Importing an American Cat to Austria

Two years ago I imported my cat from America.  Before I looked into it, I thought that I would have to quarantine her for 3 months.  Luckily this wasn’t the case.  Essentially, what I had to do in short (for the detailed version please see here at the Austrian Embassy’s website.

1. Get the cat microchipped.  A lot of vets have varying opinions on whether to inject a topical pain killer into the area for insertion of the microchip, since the width of the microchip needle is much thicker than normal needles.  The vet I went to in Texas told me that it was not necessary, and just prolonged the stress of the cat, so I went with his expert advice.  From the reaction of poor Katzie (eyes bugging out in surprise, and what I can only imagine was pain), I regret listening to the vet.  I should have gone with my gut and given her the painkiller.  After insertion of the microchip she was very scared (another indication that it hurt her).

In theory, the microchip is supposed to be scanned at the border control upon your first entry into the EU to verify it is the same animal as described in the paperwork, but in my case they didn’t do it.

2. Rabies shot after microchip insertion: The rabies shot had to be given after the microchip was implanted (even if only a few seconds).  I thought it was a dumb rule at the time, but what can you do?  The rabies shot has to be given more than 21 days before entry into the EU, otherwise it is not valid — unless you have proof that the animal has had routine rabies shots at regular intervals.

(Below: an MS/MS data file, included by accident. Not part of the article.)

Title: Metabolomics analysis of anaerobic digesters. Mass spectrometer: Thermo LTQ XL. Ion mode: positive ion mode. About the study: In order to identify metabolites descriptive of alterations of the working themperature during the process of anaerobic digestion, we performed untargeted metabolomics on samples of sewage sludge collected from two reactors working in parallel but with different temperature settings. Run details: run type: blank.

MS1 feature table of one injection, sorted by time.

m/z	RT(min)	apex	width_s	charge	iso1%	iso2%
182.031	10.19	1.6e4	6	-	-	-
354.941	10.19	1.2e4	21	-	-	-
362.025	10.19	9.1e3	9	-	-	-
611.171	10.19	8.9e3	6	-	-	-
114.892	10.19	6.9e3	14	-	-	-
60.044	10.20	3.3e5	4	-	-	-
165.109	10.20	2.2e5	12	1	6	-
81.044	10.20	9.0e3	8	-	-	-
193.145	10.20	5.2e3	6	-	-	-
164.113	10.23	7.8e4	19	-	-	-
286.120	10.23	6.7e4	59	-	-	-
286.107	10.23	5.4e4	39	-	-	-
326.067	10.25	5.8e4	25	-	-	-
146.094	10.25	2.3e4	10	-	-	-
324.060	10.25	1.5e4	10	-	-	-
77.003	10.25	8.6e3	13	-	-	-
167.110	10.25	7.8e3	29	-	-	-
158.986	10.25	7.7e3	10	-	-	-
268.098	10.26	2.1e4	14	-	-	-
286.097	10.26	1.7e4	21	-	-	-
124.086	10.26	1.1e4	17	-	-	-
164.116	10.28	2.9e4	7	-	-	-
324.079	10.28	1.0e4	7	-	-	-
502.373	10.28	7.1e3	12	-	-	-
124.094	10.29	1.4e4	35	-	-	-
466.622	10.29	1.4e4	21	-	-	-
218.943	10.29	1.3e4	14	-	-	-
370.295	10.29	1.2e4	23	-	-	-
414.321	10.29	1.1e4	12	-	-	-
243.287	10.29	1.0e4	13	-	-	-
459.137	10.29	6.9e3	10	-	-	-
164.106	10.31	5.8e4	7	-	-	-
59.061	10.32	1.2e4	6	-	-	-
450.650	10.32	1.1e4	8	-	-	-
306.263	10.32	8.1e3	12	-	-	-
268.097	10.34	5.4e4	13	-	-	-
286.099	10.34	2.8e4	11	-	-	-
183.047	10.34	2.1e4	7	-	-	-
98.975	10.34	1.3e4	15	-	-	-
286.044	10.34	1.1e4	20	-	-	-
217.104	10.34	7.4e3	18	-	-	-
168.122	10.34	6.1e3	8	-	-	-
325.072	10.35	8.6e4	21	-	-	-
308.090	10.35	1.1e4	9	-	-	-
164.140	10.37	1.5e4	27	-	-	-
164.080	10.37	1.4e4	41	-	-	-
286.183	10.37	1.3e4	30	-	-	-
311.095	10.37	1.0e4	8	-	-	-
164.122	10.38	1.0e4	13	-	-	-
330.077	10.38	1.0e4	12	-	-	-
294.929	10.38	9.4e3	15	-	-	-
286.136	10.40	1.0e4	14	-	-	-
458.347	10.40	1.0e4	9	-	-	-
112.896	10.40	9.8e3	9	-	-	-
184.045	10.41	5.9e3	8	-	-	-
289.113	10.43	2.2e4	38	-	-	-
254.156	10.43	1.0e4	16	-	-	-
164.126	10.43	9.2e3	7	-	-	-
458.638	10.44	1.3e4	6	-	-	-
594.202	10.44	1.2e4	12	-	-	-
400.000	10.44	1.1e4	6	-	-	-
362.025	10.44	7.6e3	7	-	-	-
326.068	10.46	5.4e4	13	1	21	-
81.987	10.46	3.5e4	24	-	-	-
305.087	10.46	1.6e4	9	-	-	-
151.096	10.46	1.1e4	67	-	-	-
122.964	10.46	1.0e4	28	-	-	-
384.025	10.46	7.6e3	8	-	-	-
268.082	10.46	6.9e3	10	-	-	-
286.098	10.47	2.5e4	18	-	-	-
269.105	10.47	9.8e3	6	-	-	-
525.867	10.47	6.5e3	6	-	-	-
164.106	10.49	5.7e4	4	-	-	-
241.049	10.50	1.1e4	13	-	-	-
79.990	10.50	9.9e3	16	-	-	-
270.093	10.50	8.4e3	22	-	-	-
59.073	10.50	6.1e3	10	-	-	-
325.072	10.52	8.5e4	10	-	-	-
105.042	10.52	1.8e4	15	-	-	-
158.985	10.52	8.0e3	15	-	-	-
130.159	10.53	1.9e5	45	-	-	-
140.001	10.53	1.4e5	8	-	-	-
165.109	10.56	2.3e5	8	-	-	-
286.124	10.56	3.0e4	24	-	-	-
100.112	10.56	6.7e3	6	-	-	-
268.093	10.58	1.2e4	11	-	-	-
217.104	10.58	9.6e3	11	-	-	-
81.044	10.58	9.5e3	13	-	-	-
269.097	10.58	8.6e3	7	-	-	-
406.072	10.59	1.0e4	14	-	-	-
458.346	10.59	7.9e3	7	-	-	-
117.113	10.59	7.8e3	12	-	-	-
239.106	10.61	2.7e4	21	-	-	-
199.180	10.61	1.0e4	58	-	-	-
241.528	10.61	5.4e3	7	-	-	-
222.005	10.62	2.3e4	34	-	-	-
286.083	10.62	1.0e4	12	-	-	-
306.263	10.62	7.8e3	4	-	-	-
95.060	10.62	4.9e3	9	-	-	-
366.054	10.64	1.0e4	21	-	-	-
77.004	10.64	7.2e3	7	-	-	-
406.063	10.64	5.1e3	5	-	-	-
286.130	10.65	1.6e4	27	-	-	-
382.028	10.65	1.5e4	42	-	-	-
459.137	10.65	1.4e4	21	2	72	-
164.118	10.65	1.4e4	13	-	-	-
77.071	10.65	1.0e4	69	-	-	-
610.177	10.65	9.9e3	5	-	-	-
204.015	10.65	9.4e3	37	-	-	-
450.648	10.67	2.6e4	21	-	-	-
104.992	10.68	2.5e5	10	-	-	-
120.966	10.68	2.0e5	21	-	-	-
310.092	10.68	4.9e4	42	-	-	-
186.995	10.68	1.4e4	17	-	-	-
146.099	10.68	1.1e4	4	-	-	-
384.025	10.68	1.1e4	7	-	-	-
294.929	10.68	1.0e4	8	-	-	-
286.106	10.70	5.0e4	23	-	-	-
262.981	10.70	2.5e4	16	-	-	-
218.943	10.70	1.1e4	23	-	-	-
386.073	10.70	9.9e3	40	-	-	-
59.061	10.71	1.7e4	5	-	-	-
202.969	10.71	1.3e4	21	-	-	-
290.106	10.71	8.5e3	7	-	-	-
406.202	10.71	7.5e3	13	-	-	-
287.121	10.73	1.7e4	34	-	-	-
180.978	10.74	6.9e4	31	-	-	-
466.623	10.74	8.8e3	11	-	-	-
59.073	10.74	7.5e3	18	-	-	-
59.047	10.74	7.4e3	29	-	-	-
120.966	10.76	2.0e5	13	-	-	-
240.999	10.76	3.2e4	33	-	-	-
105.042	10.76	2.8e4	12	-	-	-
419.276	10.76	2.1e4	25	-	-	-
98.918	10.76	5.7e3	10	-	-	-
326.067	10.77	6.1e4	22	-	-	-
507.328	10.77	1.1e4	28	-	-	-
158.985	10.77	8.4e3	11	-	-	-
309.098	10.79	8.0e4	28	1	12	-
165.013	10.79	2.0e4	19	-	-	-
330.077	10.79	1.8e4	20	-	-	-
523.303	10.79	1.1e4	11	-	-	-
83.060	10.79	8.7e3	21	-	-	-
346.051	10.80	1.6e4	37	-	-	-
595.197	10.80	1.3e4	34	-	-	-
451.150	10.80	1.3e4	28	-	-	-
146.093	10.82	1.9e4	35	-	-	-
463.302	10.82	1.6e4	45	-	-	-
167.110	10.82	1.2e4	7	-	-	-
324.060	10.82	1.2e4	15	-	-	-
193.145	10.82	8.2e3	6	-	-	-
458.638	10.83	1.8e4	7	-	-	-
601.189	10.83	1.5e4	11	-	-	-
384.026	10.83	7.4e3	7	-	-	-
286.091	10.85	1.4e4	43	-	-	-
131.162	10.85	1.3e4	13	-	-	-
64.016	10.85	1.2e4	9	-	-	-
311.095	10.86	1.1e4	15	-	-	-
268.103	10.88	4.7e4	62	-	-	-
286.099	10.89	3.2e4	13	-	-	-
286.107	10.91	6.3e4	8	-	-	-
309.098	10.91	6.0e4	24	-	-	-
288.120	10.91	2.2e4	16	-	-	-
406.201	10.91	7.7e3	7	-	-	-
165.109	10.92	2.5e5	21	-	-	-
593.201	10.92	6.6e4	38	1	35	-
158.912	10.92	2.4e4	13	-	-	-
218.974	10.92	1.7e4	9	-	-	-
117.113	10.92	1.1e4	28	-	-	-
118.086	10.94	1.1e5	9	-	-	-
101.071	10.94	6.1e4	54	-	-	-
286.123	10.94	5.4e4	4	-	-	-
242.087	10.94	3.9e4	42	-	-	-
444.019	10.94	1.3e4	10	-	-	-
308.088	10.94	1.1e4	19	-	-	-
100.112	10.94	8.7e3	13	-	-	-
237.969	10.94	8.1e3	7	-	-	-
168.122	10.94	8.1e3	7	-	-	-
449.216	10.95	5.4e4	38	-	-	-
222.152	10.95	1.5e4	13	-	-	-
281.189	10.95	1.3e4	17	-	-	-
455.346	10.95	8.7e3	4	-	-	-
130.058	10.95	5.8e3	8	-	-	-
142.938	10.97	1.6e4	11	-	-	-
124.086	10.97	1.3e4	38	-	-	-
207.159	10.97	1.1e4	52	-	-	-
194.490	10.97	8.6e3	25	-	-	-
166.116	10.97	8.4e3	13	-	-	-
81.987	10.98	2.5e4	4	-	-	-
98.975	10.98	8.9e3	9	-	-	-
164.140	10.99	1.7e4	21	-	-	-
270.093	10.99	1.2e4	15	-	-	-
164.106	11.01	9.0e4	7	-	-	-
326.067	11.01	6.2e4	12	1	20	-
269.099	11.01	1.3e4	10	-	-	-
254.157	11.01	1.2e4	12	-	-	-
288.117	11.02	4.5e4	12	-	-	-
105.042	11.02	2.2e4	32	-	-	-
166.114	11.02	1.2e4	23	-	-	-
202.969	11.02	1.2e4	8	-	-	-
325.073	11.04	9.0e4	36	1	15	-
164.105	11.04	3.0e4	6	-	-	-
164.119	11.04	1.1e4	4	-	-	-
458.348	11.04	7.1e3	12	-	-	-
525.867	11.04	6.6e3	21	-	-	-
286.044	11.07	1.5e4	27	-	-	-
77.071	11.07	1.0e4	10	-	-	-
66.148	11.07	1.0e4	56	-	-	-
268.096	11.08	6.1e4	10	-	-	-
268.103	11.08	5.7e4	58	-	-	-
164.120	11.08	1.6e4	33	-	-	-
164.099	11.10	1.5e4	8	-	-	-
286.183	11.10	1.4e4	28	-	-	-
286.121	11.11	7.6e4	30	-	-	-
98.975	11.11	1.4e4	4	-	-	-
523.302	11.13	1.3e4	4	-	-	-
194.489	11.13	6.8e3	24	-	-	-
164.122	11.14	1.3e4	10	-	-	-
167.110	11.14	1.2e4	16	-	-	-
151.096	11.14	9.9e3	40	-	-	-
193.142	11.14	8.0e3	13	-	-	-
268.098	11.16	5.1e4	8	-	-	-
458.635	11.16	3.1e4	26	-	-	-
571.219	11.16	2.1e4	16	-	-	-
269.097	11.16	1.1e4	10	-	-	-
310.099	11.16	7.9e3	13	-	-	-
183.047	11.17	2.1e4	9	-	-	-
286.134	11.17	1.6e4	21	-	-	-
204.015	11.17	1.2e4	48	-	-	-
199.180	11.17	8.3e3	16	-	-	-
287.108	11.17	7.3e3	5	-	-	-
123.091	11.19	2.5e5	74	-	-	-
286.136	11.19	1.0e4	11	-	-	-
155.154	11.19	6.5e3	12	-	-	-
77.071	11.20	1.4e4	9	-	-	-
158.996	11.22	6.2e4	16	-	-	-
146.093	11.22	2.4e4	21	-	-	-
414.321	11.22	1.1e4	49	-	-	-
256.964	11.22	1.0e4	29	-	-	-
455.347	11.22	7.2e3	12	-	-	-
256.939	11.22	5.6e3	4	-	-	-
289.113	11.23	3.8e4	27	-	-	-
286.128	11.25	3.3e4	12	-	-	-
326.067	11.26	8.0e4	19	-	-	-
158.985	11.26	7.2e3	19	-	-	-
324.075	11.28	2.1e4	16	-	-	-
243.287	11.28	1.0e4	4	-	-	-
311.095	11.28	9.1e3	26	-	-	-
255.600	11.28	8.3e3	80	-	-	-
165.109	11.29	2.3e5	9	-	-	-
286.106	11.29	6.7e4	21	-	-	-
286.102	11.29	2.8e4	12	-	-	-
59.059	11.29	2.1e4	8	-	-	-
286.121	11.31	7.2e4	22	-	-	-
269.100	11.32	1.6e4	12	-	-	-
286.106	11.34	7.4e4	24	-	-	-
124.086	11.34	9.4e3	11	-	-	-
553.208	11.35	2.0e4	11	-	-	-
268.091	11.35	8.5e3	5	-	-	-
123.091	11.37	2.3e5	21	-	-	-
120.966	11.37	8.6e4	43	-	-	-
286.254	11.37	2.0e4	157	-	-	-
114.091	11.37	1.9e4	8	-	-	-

3. Vet Certified from FDA has to sign health certificate: The vet signing the document has to be certified from the FDA that he / she is authorized to make such certification.  The health certificate cannot be older than 10 days at entry into the EU. The health certificate must be officially stamped by the seat of Government in the State where you live.

For me at the time it was Austin, Texas.  The vet’s office messed up the paperwork, and I had to drive 3 hours each way to get it stamped on time. Usually, though you can overnight it there and have it overnighted back to you.

4. Travel with animal in approved carriers — since Katzie was small, she was able to travel with me as a carry on bag.  I flew with United (see here for details), and had to call in advance to reserve her a seat.  There is only a few places available on each flight for animals, so it would be my recommendation to call well ahead of time.  I think that I paid something like $150 for her reservation.  I had to do the same thing with Lufthansa (see here for details).

cat immigration 1
Katzie flying in style under the seat

The carrier that I bought for her was Mr. Peanut’s Airline Approved Soft Sided Pet Carrier and it was awesome!  She still uses it today for car trips. She did not make a sound the entire trip (except in the car ride to the airport).  There were also no bathroom accidents, so I was happy about that.

When we finally arrived in Austria, she was a little out of sorts.  She spent a few days hiding in the litter box.

cat immigration 2

But after a few days she was back to herself and chilling on the couch.  All in all, I am glad that I made the decision to take her (as if there was any choice really).  She is a member of the family and I couldn’t leave her behind.

cat immigration 3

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